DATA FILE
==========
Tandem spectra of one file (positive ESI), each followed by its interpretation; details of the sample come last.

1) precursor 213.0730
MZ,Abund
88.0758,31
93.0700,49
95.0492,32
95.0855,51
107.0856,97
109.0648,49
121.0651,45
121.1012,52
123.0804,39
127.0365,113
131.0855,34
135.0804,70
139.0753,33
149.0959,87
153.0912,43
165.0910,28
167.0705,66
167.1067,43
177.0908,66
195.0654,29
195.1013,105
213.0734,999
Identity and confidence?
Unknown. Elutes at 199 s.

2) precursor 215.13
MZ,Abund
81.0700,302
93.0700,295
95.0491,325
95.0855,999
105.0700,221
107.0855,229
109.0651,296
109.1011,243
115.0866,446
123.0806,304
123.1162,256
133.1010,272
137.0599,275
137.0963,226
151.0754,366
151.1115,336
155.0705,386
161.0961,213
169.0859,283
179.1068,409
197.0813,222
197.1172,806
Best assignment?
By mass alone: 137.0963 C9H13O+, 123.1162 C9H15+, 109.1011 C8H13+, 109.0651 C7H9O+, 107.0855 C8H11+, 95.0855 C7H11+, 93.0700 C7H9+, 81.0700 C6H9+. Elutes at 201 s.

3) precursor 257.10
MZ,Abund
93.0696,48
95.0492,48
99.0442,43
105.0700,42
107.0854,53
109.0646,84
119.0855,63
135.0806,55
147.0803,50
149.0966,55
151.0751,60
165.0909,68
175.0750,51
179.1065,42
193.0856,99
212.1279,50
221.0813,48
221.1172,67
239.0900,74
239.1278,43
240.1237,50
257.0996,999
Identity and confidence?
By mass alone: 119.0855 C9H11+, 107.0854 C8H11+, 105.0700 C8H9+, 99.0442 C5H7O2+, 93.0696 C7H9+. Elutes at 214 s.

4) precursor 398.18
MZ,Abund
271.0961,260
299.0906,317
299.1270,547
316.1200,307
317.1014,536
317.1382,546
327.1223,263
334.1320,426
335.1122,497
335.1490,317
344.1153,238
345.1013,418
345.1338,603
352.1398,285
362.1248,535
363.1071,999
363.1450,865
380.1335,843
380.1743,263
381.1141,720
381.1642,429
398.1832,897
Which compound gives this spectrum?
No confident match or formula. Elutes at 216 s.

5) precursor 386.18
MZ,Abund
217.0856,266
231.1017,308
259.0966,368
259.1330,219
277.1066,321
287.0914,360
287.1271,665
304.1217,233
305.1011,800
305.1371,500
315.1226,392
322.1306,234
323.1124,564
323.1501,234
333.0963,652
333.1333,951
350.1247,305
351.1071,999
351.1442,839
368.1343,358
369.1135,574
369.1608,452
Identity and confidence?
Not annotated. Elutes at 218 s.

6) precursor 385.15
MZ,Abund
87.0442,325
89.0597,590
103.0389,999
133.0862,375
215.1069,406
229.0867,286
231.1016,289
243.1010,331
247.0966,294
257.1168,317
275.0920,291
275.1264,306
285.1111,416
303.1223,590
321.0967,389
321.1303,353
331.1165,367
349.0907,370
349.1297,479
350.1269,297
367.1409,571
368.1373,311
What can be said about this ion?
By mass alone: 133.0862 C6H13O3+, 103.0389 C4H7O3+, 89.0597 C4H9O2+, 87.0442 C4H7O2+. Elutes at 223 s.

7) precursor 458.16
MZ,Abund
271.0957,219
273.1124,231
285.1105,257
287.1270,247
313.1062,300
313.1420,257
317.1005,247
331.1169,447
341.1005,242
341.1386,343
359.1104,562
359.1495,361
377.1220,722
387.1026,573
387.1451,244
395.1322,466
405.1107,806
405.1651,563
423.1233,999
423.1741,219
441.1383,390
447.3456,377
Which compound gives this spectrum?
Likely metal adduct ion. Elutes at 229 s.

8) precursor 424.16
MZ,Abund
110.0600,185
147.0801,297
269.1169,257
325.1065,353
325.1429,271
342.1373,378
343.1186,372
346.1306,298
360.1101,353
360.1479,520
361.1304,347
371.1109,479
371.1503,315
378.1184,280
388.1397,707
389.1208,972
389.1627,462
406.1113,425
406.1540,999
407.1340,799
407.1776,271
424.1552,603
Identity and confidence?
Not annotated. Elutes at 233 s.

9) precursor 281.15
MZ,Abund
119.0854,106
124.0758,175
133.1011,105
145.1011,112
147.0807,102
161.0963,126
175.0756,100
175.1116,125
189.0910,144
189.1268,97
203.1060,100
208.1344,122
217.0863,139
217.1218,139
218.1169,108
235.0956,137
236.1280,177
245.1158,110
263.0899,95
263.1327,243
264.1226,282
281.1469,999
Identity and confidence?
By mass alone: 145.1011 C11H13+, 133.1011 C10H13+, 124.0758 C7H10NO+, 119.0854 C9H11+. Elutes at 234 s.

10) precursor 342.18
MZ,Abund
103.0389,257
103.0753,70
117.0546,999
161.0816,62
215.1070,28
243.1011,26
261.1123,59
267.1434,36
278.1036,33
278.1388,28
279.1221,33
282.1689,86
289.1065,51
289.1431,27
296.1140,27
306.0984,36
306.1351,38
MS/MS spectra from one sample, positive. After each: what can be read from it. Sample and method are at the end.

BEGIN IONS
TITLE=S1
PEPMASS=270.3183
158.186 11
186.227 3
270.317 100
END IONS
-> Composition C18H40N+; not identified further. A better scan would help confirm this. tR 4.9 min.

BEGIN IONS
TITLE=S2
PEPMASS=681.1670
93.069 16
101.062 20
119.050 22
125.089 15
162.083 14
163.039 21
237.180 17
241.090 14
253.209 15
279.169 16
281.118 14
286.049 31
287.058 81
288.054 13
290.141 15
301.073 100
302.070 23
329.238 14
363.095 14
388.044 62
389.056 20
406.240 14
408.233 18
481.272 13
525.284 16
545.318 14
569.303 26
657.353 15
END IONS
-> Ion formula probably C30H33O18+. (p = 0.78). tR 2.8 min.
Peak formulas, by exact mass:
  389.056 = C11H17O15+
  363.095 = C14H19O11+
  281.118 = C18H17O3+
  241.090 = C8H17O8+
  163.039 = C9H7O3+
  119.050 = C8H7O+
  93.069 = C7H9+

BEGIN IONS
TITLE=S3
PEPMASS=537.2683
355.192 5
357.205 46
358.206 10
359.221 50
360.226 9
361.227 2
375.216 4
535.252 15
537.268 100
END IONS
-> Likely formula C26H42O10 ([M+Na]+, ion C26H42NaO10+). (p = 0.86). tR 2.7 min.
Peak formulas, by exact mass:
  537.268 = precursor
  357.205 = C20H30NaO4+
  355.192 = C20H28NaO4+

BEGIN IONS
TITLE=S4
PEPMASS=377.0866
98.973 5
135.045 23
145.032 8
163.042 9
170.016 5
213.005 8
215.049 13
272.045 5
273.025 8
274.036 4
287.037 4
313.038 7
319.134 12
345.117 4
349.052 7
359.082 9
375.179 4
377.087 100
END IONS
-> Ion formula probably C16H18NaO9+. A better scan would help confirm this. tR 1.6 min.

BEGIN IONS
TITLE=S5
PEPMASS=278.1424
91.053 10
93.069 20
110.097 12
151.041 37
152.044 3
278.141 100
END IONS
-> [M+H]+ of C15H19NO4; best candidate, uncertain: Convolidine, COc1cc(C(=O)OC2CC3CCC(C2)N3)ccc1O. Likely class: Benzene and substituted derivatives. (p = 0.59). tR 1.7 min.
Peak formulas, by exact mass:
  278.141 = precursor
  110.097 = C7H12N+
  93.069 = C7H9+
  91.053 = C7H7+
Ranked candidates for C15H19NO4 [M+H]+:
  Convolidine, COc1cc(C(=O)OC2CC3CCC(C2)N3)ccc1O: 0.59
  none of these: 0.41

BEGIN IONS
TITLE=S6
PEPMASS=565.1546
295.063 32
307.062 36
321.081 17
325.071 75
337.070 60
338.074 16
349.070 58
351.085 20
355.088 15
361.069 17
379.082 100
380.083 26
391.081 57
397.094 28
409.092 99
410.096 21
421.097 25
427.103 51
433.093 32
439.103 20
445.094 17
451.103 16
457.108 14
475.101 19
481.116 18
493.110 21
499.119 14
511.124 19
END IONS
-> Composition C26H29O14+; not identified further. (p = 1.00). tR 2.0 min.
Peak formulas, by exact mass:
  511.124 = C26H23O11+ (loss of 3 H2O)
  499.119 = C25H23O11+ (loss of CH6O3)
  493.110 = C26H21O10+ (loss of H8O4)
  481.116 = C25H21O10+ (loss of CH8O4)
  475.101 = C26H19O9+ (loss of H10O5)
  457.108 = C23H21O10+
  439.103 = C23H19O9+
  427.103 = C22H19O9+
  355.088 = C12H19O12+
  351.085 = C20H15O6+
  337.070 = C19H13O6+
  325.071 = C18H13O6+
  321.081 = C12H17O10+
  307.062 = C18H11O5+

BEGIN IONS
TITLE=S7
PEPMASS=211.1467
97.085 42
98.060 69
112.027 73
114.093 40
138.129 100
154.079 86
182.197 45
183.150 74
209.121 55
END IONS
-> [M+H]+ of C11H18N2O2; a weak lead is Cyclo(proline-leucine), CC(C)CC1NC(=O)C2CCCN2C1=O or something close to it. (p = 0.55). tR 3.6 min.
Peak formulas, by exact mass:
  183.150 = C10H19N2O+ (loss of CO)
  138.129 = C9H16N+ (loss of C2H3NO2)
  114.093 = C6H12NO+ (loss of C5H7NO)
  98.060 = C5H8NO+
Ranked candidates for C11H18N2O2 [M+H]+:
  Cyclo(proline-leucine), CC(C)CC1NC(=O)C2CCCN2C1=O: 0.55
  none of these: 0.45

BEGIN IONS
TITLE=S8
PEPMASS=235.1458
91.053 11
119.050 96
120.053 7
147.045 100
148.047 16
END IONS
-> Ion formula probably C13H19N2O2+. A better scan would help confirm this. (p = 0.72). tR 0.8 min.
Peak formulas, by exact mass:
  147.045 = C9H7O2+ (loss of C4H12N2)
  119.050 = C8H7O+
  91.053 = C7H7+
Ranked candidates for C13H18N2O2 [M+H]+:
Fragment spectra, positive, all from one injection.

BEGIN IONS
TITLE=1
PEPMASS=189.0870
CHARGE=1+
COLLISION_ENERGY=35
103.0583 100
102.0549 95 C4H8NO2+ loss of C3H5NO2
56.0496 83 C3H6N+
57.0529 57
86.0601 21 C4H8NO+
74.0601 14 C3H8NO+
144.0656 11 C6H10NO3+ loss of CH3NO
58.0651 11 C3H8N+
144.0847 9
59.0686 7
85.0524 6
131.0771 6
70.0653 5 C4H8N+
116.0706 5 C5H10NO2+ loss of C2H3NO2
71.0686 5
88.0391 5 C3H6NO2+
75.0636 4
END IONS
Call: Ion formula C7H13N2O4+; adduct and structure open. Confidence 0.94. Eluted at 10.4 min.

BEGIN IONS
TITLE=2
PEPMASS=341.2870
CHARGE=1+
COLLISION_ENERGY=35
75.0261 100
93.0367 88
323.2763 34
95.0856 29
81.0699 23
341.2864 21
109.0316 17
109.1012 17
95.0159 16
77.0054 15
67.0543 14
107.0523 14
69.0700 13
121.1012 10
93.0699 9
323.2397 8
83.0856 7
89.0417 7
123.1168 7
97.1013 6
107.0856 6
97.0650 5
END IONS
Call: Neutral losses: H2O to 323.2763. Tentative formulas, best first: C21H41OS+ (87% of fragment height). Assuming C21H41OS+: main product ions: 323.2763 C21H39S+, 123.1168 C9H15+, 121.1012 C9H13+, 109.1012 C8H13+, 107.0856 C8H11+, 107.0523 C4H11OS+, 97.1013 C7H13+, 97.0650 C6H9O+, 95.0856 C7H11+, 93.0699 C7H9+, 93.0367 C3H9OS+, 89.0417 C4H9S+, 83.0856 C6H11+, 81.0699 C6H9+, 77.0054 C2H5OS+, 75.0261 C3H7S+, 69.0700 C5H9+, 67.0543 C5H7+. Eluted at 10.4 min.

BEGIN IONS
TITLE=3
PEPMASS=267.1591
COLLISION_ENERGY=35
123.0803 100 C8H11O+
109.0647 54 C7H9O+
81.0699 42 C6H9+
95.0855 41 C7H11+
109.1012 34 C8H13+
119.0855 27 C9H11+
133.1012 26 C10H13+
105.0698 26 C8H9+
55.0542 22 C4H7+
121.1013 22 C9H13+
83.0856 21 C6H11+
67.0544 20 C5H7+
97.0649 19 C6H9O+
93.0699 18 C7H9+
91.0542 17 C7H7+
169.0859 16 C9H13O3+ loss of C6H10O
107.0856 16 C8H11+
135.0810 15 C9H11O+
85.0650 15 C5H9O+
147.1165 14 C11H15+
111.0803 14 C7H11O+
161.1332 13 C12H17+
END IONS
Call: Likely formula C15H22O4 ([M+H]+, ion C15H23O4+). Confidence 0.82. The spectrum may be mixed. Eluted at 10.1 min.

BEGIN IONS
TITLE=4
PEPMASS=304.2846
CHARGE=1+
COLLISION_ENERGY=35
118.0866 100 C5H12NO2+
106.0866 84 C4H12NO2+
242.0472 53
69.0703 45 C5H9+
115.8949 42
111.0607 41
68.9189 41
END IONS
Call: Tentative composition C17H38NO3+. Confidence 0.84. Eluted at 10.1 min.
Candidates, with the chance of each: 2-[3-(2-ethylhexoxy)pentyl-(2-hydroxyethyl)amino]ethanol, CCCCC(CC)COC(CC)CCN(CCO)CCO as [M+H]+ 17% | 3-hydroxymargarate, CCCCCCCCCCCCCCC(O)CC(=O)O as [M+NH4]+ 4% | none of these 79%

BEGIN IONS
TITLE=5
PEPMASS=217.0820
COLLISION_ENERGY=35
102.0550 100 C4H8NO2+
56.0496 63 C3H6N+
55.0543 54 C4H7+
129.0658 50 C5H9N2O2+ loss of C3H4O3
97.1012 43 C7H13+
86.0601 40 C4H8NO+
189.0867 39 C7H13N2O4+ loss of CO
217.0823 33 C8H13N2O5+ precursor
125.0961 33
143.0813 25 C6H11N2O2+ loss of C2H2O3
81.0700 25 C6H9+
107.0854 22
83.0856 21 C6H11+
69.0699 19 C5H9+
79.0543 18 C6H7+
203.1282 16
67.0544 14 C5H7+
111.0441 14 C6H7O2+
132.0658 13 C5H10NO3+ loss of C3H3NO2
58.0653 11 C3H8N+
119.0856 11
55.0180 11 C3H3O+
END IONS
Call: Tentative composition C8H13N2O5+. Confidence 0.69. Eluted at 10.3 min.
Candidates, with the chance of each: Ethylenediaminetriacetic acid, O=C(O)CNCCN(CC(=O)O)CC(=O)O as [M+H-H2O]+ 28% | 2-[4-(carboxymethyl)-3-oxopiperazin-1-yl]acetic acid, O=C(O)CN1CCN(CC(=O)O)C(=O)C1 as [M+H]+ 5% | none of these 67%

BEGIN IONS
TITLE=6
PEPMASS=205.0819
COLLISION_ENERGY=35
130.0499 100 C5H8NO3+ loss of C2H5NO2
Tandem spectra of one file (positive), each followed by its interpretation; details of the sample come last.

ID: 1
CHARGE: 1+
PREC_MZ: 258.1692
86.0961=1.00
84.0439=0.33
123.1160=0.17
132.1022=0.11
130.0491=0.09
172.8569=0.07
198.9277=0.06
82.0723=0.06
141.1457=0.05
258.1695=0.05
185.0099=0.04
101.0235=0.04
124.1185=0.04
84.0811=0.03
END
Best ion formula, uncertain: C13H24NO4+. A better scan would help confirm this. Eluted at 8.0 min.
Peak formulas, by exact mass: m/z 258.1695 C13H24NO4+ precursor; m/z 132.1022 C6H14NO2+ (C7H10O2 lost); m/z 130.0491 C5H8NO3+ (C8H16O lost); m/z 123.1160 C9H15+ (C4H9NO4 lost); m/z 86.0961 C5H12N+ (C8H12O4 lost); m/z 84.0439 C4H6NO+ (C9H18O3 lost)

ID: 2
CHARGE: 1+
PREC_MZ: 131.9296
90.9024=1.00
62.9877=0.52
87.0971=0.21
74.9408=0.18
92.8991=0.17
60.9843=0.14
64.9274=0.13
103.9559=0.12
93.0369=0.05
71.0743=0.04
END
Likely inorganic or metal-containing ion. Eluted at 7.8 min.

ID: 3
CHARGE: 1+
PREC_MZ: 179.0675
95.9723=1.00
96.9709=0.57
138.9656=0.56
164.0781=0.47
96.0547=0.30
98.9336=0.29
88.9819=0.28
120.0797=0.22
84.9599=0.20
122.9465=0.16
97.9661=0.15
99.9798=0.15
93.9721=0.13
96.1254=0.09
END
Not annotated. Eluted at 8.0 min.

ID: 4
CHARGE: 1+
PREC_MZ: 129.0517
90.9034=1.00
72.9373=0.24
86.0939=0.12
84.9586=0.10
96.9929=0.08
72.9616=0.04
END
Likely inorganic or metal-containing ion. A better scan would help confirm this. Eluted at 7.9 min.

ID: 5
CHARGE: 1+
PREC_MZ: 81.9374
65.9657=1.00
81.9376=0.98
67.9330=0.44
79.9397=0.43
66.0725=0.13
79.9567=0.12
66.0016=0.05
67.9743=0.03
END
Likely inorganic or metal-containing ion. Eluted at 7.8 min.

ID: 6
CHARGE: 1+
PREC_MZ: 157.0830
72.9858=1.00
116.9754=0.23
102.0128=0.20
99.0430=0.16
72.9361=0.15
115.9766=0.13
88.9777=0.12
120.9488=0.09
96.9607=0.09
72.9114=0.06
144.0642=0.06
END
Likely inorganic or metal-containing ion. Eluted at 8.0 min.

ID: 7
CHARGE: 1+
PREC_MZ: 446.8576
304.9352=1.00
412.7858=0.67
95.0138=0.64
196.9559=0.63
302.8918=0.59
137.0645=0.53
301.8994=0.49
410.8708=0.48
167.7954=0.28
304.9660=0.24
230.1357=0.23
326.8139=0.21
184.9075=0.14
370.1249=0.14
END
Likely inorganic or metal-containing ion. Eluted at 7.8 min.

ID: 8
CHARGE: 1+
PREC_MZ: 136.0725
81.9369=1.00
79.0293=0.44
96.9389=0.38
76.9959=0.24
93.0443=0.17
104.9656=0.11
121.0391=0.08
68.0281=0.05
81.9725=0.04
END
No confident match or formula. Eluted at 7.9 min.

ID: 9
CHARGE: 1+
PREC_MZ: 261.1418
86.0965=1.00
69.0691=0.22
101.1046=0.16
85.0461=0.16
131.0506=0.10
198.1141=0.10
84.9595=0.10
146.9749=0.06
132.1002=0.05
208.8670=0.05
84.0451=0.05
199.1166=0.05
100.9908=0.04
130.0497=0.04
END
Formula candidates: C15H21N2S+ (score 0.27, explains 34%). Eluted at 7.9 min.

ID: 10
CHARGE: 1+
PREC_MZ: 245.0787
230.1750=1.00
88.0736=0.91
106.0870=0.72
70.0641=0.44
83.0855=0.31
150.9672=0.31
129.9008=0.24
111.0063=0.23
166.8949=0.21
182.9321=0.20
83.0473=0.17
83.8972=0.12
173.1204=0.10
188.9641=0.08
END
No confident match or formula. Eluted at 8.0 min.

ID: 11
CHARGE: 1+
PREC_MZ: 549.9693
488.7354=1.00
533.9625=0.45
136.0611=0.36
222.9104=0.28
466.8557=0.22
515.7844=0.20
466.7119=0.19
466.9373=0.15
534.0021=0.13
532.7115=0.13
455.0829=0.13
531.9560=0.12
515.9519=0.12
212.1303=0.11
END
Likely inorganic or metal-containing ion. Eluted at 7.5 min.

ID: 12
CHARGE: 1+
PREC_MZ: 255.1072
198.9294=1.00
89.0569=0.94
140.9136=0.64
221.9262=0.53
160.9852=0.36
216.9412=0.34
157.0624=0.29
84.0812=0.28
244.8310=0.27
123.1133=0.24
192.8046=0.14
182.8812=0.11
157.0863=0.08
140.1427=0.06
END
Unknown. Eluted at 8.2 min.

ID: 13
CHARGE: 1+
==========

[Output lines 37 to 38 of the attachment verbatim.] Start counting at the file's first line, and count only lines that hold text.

109.1011,243
115.0866,446